Soviet efforts to Influence European opinion would therefore piece heavy stress on Soviet nilitary night and the consequences of nuclear wur, while ot the saoc tiue euphaeizlng that, for the USSR's port, the path of negotiation renaloed open. For Don-European audiences, the USSH would probchly concontrcto upon tbe alleged peaceful nature of its proposale and attecpt to contrast then with the warlike posture of its opponents. It would seek to portray the West as lacking constructive political suggestions aud unwilling to negotiaterobleu which eo-dcnGered world peace.
III. f! OTHER COUNTRIES The rfeubors of NATO
U. S prograu of preparatory ueasurcs Intended to dcuonstrate Western resolution over Berlio, andornituent to general war if necessary, would confront NATOrucial test of the viability of the alliance. The io-nediate consequence in the NAC would probablytrengthening of NATO's cohesion ln the face of an iupending crisis, coupledense of relief that the US was asserting leadership.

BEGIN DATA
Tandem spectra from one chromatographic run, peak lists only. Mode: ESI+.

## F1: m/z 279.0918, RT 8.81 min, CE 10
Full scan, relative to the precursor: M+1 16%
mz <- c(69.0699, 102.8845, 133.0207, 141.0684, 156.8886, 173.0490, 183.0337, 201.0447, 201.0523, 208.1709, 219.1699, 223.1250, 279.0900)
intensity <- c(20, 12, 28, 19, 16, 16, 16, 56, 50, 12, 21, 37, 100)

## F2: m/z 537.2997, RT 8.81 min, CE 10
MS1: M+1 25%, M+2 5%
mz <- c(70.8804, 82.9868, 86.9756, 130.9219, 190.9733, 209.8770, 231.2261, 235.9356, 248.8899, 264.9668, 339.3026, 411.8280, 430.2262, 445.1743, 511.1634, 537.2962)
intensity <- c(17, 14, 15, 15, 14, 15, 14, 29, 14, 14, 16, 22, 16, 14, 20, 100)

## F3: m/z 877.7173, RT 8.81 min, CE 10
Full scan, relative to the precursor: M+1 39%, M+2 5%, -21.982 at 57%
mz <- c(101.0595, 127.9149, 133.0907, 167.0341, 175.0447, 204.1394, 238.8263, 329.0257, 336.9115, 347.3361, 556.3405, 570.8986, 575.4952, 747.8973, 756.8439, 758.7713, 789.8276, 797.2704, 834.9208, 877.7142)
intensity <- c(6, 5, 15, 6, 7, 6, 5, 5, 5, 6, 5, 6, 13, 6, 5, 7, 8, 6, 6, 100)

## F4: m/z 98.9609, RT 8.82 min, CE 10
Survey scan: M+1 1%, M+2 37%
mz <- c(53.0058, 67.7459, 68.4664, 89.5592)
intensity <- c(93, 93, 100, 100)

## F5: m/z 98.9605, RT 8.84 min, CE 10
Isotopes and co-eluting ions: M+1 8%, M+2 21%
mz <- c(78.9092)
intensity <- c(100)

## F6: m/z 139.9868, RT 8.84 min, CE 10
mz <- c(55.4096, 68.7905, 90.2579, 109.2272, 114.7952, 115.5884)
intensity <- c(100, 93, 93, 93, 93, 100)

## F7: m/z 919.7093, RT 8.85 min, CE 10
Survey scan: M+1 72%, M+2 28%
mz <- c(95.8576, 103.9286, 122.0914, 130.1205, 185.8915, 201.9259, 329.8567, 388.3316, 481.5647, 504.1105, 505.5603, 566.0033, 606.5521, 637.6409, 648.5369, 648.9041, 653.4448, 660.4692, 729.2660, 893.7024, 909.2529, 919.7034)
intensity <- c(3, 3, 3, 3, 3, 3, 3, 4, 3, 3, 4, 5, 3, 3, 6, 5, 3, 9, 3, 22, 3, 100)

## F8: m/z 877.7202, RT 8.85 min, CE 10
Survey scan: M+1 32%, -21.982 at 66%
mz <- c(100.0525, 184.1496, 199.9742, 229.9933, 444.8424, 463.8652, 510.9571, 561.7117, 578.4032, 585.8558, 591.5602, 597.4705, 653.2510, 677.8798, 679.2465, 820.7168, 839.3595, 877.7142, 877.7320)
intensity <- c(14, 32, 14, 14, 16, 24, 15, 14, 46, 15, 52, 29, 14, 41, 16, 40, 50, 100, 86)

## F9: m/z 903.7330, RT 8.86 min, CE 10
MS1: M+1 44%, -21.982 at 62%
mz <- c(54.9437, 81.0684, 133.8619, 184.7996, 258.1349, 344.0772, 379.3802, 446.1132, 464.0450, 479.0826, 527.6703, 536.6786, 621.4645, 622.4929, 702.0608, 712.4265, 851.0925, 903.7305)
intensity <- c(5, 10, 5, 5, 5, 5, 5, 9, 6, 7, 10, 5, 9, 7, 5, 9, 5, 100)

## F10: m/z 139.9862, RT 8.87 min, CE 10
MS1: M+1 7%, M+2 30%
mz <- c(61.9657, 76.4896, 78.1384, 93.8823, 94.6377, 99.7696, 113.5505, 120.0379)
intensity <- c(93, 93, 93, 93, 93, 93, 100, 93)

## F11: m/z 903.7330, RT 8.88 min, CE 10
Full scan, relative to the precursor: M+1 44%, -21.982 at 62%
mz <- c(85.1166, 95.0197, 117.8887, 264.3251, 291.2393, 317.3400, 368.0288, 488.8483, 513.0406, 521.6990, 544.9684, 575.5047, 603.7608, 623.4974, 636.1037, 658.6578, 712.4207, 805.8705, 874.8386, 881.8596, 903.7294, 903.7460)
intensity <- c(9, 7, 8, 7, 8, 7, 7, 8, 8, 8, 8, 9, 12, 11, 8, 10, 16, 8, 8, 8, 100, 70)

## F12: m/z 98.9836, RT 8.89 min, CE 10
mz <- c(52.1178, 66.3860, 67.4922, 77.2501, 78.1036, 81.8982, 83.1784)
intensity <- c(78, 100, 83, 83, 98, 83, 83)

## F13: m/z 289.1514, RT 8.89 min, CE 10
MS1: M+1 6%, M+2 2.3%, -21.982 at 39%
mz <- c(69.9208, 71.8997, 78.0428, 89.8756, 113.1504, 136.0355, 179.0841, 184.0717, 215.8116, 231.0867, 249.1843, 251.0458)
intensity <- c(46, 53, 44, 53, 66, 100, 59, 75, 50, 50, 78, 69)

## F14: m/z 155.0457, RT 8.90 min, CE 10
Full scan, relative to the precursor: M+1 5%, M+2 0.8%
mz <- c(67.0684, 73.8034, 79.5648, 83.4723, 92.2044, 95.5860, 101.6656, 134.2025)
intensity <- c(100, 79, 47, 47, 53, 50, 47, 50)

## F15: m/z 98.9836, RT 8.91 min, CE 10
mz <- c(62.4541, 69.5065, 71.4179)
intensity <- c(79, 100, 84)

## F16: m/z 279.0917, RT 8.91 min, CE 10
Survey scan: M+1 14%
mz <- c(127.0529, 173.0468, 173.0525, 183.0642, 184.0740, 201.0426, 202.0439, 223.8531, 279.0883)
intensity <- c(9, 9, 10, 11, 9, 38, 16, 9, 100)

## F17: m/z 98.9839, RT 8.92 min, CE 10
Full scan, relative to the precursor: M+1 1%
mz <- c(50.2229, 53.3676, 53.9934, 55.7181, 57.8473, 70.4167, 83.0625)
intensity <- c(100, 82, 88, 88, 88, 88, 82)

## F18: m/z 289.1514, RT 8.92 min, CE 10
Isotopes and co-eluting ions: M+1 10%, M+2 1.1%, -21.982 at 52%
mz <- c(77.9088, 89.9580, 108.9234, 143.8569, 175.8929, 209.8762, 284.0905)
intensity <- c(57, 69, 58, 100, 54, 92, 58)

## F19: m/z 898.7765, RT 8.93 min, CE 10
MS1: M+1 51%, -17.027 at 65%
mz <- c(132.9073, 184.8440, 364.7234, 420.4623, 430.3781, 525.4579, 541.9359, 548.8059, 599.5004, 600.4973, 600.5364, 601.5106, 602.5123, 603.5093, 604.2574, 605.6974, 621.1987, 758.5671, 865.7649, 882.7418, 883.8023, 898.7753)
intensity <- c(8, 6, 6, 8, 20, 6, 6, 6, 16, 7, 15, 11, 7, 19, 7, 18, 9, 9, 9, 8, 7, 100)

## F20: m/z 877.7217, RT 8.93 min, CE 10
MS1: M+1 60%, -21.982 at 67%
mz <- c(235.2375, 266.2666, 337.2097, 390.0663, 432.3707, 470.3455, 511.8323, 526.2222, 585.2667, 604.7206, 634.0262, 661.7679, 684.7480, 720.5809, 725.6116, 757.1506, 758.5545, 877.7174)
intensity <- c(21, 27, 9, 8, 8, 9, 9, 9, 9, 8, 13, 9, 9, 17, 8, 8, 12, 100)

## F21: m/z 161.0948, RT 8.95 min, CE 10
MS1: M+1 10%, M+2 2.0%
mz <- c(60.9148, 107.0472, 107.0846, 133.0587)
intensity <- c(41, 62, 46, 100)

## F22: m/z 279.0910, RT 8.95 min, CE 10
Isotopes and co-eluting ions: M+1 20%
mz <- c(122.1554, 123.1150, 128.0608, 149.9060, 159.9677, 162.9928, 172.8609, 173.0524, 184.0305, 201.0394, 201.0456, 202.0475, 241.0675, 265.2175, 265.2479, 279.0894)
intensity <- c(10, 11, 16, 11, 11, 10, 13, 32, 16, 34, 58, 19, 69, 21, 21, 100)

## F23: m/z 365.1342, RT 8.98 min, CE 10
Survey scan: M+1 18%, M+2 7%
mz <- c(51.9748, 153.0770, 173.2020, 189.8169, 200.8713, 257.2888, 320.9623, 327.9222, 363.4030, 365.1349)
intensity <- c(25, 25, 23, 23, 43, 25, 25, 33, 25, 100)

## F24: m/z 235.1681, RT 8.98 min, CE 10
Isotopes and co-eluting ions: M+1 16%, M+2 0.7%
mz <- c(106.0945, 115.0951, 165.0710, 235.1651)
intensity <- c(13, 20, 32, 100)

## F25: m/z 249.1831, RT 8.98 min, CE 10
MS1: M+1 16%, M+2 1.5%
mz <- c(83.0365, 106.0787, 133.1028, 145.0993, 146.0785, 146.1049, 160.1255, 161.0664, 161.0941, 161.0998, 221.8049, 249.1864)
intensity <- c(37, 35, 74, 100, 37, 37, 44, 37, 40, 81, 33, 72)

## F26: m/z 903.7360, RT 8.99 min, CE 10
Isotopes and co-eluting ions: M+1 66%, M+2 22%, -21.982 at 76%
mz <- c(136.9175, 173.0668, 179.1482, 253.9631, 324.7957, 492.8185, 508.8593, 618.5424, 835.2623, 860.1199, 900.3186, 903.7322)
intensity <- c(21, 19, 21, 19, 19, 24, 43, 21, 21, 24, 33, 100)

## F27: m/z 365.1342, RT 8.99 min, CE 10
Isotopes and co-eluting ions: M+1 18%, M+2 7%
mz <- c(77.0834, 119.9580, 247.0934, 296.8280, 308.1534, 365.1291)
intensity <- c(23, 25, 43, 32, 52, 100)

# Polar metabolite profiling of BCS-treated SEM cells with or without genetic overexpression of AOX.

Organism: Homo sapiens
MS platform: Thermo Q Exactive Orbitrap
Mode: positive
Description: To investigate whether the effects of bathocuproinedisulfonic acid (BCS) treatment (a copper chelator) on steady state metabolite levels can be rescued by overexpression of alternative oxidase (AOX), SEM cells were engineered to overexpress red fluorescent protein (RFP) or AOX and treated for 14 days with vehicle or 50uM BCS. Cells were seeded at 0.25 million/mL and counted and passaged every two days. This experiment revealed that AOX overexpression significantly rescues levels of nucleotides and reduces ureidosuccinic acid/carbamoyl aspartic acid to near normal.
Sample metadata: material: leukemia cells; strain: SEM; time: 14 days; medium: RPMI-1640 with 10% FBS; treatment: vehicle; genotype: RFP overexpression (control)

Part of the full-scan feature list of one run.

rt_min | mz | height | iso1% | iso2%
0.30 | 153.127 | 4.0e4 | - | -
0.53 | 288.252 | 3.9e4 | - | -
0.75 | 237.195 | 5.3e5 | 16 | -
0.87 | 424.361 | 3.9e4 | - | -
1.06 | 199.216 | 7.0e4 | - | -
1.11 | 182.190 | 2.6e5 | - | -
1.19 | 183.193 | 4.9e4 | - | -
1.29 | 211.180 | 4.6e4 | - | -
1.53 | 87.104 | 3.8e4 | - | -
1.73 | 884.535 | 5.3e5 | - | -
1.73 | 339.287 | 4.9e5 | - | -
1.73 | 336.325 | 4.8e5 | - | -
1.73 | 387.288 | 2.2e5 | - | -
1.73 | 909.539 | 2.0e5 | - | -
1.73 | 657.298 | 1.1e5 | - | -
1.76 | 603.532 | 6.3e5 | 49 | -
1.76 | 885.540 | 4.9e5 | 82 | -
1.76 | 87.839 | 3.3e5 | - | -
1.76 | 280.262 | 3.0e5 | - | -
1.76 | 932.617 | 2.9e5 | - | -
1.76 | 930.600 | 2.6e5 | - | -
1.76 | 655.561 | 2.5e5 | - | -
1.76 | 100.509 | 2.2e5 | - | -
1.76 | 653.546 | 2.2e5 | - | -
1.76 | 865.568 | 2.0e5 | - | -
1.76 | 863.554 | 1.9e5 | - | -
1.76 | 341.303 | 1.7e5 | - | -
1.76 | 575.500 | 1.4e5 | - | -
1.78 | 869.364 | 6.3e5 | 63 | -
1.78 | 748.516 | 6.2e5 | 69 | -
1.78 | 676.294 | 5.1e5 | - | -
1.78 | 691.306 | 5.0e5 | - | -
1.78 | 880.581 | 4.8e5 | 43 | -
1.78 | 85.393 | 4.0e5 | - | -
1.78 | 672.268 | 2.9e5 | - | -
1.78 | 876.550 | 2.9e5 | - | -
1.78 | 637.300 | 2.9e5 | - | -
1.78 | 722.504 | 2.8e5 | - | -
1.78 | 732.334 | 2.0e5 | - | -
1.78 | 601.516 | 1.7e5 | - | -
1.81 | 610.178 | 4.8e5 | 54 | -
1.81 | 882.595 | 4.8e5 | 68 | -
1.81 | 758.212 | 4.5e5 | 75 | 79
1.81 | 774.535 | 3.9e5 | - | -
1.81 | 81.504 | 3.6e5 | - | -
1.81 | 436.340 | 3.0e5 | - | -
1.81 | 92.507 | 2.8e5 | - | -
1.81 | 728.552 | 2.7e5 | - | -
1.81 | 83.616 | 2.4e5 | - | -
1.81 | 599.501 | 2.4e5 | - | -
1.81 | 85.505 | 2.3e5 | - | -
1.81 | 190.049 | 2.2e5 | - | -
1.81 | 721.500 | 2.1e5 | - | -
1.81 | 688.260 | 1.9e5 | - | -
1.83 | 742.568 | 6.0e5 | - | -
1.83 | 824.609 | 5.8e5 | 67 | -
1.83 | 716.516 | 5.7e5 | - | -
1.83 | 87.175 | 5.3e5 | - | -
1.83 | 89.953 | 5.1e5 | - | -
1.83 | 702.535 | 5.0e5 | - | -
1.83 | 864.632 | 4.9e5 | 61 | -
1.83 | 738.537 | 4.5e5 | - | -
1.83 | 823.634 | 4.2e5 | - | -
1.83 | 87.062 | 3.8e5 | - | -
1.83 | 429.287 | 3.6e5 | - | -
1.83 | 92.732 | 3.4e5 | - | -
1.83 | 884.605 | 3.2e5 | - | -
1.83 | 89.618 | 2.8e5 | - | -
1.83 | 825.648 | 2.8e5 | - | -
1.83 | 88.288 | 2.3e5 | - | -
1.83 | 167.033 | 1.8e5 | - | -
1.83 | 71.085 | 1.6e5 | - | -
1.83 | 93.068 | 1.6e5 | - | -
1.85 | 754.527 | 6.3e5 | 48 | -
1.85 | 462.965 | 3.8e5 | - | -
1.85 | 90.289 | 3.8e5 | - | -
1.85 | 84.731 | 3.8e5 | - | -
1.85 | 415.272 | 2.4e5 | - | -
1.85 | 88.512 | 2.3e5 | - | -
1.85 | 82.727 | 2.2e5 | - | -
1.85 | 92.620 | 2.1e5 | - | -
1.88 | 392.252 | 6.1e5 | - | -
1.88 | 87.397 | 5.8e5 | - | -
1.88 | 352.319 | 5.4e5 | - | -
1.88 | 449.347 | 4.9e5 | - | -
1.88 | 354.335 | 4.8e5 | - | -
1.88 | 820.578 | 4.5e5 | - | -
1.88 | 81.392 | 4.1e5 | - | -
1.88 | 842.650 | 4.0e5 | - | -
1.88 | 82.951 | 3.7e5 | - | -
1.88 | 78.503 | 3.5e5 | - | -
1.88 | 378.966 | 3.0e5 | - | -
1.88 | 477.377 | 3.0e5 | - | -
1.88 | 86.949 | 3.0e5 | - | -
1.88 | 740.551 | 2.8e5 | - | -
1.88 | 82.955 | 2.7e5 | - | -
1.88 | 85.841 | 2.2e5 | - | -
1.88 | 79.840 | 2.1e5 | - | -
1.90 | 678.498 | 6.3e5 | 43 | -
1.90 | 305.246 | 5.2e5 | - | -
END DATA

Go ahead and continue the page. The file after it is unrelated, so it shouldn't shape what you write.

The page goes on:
However, an undercurrent of rdsgiving wouldrca the start, and if Western censures failed toisibly sobering effect ou the USSR, this feeling would grow. At this point,for on exhaustive attempt at negotiations would rapidly pick up strength. The chances arc good that tbe ostfcers would cooperate In Joint plcnniug for contingency actionc, but if tec-oions continued to lucrease, indications would probably arise that socb of the ueobers would be unvilllng, in the final analysis, to reoort to rdlitary cctloa. ioe of crislo, raieh would depend oa the actions of West Gcrcaay, Fronce, and the UK.